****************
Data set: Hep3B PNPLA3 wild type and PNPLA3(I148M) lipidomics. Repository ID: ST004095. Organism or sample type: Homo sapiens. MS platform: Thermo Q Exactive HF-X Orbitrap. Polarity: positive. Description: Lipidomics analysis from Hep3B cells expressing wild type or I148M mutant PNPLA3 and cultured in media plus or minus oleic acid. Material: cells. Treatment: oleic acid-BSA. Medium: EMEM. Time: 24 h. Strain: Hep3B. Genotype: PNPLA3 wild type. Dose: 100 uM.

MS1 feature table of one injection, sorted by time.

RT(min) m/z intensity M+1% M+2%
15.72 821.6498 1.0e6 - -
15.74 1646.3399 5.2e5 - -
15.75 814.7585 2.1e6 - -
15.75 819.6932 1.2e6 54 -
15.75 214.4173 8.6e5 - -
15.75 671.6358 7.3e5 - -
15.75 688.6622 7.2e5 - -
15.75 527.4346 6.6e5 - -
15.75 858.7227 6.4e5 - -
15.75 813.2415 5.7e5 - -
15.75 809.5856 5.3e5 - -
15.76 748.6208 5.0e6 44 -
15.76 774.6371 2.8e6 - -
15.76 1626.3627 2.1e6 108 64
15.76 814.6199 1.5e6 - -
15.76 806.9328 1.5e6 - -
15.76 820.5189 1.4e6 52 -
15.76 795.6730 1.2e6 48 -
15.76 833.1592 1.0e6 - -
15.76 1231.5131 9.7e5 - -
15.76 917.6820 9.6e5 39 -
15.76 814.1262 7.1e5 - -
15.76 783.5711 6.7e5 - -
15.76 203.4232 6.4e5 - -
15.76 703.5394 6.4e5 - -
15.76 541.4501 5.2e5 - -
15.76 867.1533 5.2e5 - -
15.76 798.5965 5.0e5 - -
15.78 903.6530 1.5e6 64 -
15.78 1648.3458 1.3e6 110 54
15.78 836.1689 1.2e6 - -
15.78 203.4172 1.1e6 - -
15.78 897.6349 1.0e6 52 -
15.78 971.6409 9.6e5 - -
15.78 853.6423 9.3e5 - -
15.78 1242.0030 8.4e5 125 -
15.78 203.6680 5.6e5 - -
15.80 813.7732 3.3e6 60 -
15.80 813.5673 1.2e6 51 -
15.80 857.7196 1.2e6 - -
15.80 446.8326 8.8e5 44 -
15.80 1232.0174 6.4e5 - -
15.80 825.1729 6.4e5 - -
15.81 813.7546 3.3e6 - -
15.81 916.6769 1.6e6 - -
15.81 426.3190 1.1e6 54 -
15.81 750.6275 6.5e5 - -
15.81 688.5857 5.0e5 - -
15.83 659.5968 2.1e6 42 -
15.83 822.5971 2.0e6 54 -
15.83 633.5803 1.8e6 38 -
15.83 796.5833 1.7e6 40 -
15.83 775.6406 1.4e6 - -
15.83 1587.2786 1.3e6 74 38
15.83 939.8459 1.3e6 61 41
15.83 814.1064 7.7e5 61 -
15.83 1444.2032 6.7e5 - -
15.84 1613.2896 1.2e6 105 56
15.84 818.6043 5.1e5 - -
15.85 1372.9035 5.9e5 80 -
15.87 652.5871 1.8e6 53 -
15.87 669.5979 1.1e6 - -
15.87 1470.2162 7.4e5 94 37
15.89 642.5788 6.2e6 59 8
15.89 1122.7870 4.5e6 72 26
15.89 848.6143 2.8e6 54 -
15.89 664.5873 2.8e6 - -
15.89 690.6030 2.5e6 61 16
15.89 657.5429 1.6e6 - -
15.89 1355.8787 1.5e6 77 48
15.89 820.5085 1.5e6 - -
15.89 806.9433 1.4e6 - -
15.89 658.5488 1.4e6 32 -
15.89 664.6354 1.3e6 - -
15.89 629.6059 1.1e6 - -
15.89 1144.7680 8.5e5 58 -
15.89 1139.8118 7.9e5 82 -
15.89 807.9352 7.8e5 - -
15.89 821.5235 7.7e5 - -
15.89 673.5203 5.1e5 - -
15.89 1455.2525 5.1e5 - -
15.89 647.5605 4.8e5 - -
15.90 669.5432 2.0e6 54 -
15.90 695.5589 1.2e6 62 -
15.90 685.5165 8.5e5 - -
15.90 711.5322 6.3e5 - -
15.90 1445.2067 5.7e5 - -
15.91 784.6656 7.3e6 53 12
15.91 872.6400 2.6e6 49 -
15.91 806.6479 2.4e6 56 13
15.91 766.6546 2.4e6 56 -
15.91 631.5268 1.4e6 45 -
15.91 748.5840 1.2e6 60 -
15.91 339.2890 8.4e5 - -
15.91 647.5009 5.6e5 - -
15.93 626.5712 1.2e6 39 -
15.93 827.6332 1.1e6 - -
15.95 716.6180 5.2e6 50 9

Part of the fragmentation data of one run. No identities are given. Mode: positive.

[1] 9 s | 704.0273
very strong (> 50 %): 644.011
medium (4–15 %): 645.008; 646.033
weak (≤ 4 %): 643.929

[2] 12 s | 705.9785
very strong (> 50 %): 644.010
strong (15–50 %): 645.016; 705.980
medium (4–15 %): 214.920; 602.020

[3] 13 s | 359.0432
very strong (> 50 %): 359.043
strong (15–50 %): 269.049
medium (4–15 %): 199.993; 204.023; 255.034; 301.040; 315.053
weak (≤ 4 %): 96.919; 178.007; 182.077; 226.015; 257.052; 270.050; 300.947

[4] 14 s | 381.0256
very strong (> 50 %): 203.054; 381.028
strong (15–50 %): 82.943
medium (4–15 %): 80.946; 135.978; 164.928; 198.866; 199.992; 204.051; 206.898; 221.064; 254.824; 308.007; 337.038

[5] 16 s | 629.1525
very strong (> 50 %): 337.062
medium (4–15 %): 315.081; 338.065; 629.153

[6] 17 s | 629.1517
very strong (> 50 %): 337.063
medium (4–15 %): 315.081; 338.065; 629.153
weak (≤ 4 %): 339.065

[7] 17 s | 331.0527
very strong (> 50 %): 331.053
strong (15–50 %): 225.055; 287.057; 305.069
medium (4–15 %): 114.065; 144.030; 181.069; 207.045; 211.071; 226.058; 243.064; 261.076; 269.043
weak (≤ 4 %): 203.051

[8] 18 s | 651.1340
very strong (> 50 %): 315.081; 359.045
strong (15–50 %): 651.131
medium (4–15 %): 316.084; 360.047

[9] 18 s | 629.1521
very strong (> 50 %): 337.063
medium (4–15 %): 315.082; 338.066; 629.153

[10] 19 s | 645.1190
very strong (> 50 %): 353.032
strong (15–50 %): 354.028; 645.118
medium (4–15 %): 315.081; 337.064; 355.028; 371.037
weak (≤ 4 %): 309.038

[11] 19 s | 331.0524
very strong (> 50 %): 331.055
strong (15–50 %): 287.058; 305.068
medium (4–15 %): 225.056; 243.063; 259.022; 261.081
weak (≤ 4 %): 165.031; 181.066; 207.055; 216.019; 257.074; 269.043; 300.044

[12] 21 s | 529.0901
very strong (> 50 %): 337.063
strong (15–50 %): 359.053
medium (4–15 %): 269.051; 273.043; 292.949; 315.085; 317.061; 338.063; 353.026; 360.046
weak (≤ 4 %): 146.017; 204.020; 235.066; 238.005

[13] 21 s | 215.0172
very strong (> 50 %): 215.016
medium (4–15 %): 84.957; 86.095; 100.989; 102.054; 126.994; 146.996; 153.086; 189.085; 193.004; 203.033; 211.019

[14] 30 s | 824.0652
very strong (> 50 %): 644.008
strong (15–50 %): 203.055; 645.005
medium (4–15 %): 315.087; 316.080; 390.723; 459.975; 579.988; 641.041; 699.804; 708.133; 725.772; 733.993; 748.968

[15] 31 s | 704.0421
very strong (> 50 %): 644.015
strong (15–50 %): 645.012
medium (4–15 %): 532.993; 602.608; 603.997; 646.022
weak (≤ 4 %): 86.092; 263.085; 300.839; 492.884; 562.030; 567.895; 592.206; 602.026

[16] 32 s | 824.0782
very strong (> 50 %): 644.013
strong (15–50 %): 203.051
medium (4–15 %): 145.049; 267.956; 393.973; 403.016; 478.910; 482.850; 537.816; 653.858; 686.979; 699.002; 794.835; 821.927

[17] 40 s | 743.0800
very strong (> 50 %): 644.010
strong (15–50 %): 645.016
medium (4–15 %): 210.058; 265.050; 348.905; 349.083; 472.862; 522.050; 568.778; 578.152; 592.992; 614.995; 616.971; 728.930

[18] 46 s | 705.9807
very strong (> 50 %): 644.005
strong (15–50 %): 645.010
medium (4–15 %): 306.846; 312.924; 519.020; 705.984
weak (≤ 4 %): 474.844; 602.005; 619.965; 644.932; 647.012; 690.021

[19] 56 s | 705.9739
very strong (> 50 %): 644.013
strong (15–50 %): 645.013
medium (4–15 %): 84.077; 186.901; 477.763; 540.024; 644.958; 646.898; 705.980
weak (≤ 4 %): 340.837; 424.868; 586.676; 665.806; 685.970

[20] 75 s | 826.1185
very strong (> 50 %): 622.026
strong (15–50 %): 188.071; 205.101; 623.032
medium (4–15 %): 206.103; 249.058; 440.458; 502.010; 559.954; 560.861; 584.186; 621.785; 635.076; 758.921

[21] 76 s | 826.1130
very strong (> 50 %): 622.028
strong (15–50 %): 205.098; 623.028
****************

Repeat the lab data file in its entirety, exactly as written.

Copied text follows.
Data set: Hep3B PNPLA3 wild type and PNPLA3(I148M) lipidomics. Repository ID: ST004095. Organism or sample type: Homo sapiens. MS platform: Thermo Q Exactive HF-X Orbitrap. Polarity: positive. Description: Lipidomics analysis from Hep3B cells expressing wild type or I148M mutant PNPLA3 and cultured in media plus or minus oleic acid. Material: cells. Treatment: oleic acid-BSA. Medium: EMEM. Time: 24 h. Strain: Hep3B. Genotype: PNPLA3 wild type. Dose: 100 uM.

MS1 feature table of one injection, sorted by time.

RT(min) m/z intensity M+1% M+2%
15.72 821.6498 1.0e6 - -
15.74 1646.3399 5.2e5 - -
15.75 814.7585 2.1e6 - -
15.75 819.6932 1.2e6 54 -
15.75 214.4173 8.6e5 - -
15.75 671.6358 7.3e5 - -
15.75 688.6622 7.2e5 - -
15.75 527.4346 6.6e5 - -
15.75 858.7227 6.4e5 - -
15.75 813.2415 5.7e5 - -
15.75 809.5856 5.3e5 - -
15.76 748.6208 5.0e6 44 -
15.76 774.6371 2.8e6 - -
15.76 1626.3627 2.1e6 108 64
15.76 814.6199 1.5e6 - -
15.76 806.9328 1.5e6 - -
15.76 820.5189 1.4e6 52 -
15.76 795.6730 1.2e6 48 -
15.76 833.1592 1.0e6 - -
15.76 1231.5131 9.7e5 - -
15.76 917.6820 9.6e5 39 -
15.76 814.1262 7.1e5 - -
15.76 783.5711 6.7e5 - -
15.76 203.4232 6.4e5 - -
15.76 703.5394 6.4e5 - -
15.76 541.4501 5.2e5 - -
15.76 867.1533 5.2e5 - -
15.76 798.5965 5.0e5 - -
15.78 903.6530 1.5e6 64 -
15.78 1648.3458 1.3e6 110 54
15.78 836.1689 1.2e6 - -
15.78 203.4172 1.1e6 - -
15.78 897.6349 1.0e6 52 -
15.78 971.6409 9.6e5 - -
15.78 853.6423 9.3e5 - -
15.78 1242.0030 8.4e5 125 -
15.78 203.6680 5.6e5 - -
15.80 813.7732 3.3e6 60 -
15.80 813.5673 1.2e6 51 -
15.80 857.7196 1.2e6 - -
15.80 446.8326 8.8e5 44 -
15.80 1232.0174 6.4e5 - -
15.80 825.1729 6.4e5 - -
15.81 813.7546 3.3e6 - -
15.81 916.6769 1.6e6 - -
15.81 426.3190 1.1e6 54 -
15.81 750.6275 6.5e5 - -
15.81 688.5857 5.0e5 - -
15.83 659.5968 2.1e6 42 -
15.83 822.5971 2.0e6 54 -
15.83 633.5803 1.8e6 38 -
15.83 796.5833 1.7e6 40 -
15.83 775.6406 1.4e6 - -
15.83 1587.2786 1.3e6 74 38
15.83 939.8459 1.3e6 61 41
15.83 814.1064 7.7e5 61 -
15.83 1444.2032 6.7e5 - -
15.84 1613.2896 1.2e6 105 56
15.84 818.6043 5.1e5 - -
15.85 1372.9035 5.9e5 80 -
15.87 652.5871 1.8e6 53 -
15.87 669.5979 1.1e6 - -
15.87 1470.2162 7.4e5 94 37
15.89 642.5788 6.2e6 59 8
15.89 1122.7870 4.5e6 72 26
15.89 848.6143 2.8e6 54 -
15.89 664.5873 2.8e6 - -
15.89 690.6030 2.5e6 61 16
15.89 657.5429 1.6e6 - -
15.89 1355.8787 1.5e6 77 48
15.89 820.5085 1.5e6 - -
15.89 806.9433 1.4e6 - -
15.89 658.5488 1.4e6 32 -
15.89 664.6354 1.3e6 - -
15.89 629.6059 1.1e6 - -
15.89 1144.7680 8.5e5 58 -
15.89 1139.8118 7.9e5 82 -
15.89 807.9352 7.8e5 - -
15.89 821.5235 7.7e5 - -
15.89 673.5203 5.1e5 - -
15.89 1455.2525 5.1e5 - -
15.89 647.5605 4.8e5 - -
15.90 669.5432 2.0e6 54 -
15.90 695.5589 1.2e6 62 -
15.90 685.5165 8.5e5 - -
15.90 711.5322 6.3e5 - -
15.90 1445.2067 5.7e5 - -
15.91 784.6656 7.3e6 53 12
15.91 872.6400 2.6e6 49 -
15.91 806.6479 2.4e6 56 13
15.91 766.6546 2.4e6 56 -
15.91 631.5268 1.4e6 45 -
15.91 748.5840 1.2e6 60 -
15.91 339.2890 8.4e5 - -
15.91 647.5009 5.6e5 - -
15.93 626.5712 1.2e6 39 -
15.93 827.6332 1.1e6 - -
15.95 716.6180 5.2e6 50 9

Part of the fragmentation data of one run. No identities are given. Mode: positive.

[1] 9 s | 704.0273
very strong (> 50 %): 644.011
medium (4–15 %): 645.008; 646.033
weak (≤ 4 %): 643.929

[2] 12 s | 705.9785
very strong (> 50 %): 644.010
strong (15–50 %): 645.016; 705.980
medium (4–15 %): 214.920; 602.020

[3] 13 s | 359.0432
very strong (> 50 %): 359.043
strong (15–50 %): 269.049
medium (4–15 %): 199.993; 204.023; 255.034; 301.040; 315.053
weak (≤ 4 %): 96.919; 178.007; 182.077; 226.015; 257.052; 270.050; 300.947

[4] 14 s | 381.0256
very strong (> 50 %): 203.054; 381.028
strong (15–50 %): 82.943
medium (4–15 %): 80.946; 135.978; 164.928; 198.866; 199.992; 204.051; 206.898; 221.064; 254.824; 308.007; 337.038

[5] 16 s | 629.1525
very strong (> 50 %): 337.062
medium (4–15 %): 315.081; 338.065; 629.153

[6] 17 s | 629.1517
very strong (> 50 %): 337.063
medium (4–15 %): 315.081; 338.065; 629.153
weak (≤ 4 %): 339.065

[7] 17 s | 331.0527
very strong (> 50 %): 331.053
strong (15–50 %): 225.055; 287.057; 305.069
medium (4–15 %): 114.065; 144.030; 181.069; 207.045; 211.071; 226.058; 243.064; 261.076; 269.043
weak (≤ 4 %): 203.051

[8] 18 s | 651.1340
very strong (> 50 %): 315.081; 359.045
strong (15–50 %): 651.131
medium (4–15 %): 316.084; 360.047

[9] 18 s | 629.1521
very strong (> 50 %): 337.063
medium (4–15 %): 315.082; 338.066; 629.153

[10] 19 s | 645.1190
very strong (> 50 %): 353.032
strong (15–50 %): 354.028; 645.118
medium (4–15 %): 315.081; 337.064; 355.028; 371.037
weak (≤ 4 %): 309.038

[11] 19 s | 331.0524
very strong (> 50 %): 331.055
strong (15–50 %): 287.058; 305.068
medium (4–15 %): 225.056; 243.063; 259.022; 261.081
weak (≤ 4 %): 165.031; 181.066; 207.055; 216.019; 257.074; 269.043; 300.044

[12] 21 s | 529.0901
very strong (> 50 %): 337.063
strong (15–50 %): 359.053
medium (4–15 %): 269.051; 273.043; 292.949; 315.085; 317.061; 338.063; 353.026; 360.046
weak (≤ 4 %): 146.017; 204.020; 235.066; 238.005

[13] 21 s | 215.0172
very strong (> 50 %): 215.016
medium (4–15 %): 84.957; 86.095; 100.989; 102.054; 126.994; 146.996; 153.086; 189.085; 193.004; 203.033; 211.019

[14] 30 s | 824.0652
very strong (> 50 %): 644.008
strong (15–50 %): 203.055; 645.005
medium (4–15 %): 315.087; 316.080; 390.723; 459.975; 579.988; 641.041; 699.804; 708.133; 725.772; 733.993; 748.968

[15] 31 s | 704.0421
very strong (> 50 %): 644.015
strong (15–50 %): 645.012
medium (4–15 %): 532.993; 602.608; 603.997; 646.022
weak (≤ 4 %): 86.092; 263.085; 300.839; 492.884; 562.030; 567.895; 592.206; 602.026

[16] 32 s | 824.0782
very strong (> 50 %): 644.013
strong (15–50 %): 203.051
medium (4–15 %): 145.049; 267.956; 393.973; 403.016; 478.910; 482.850; 537.816; 653.858; 686.979; 699.002; 794.835; 821.927

[17] 40 s | 743.0800
very strong (> 50 %): 644.010
strong (15–50 %): 645.016
medium (4–15 %): 210.058; 265.050; 348.905; 349.083; 472.862; 522.050; 568.778; 578.152; 592.992; 614.995; 616.971; 728.930

[18] 46 s | 705.9807
very strong (> 50 %): 644.005
strong (15–50 %): 645.010
medium (4–15 %): 306.846; 312.924; 519.020; 705.984
weak (≤ 4 %): 474.844; 602.005; 619.965; 644.932; 647.012; 690.021

[19] 56 s | 705.9739
very strong (> 50 %): 644.013
strong (15–50 %): 645.013
medium (4–15 %): 84.077; 186.901; 477.763; 540.024; 644.958; 646.898; 705.980
weak (≤ 4 %): 340.837; 424.868; 586.676; 665.806; 685.970

[20] 75 s | 826.1185
very strong (> 50 %): 622.026
strong (15–50 %): 188.071; 205.101; 623.032
medium (4–15 %): 206.103; 249.058; 440.458; 502.010; 559.954; 560.861; 584.186; 621.785; 635.076; 758.921

[21] 76 s | 826.1130
very strong (> 50 %): 622.028
strong (15–50 %): 205.098; 623.028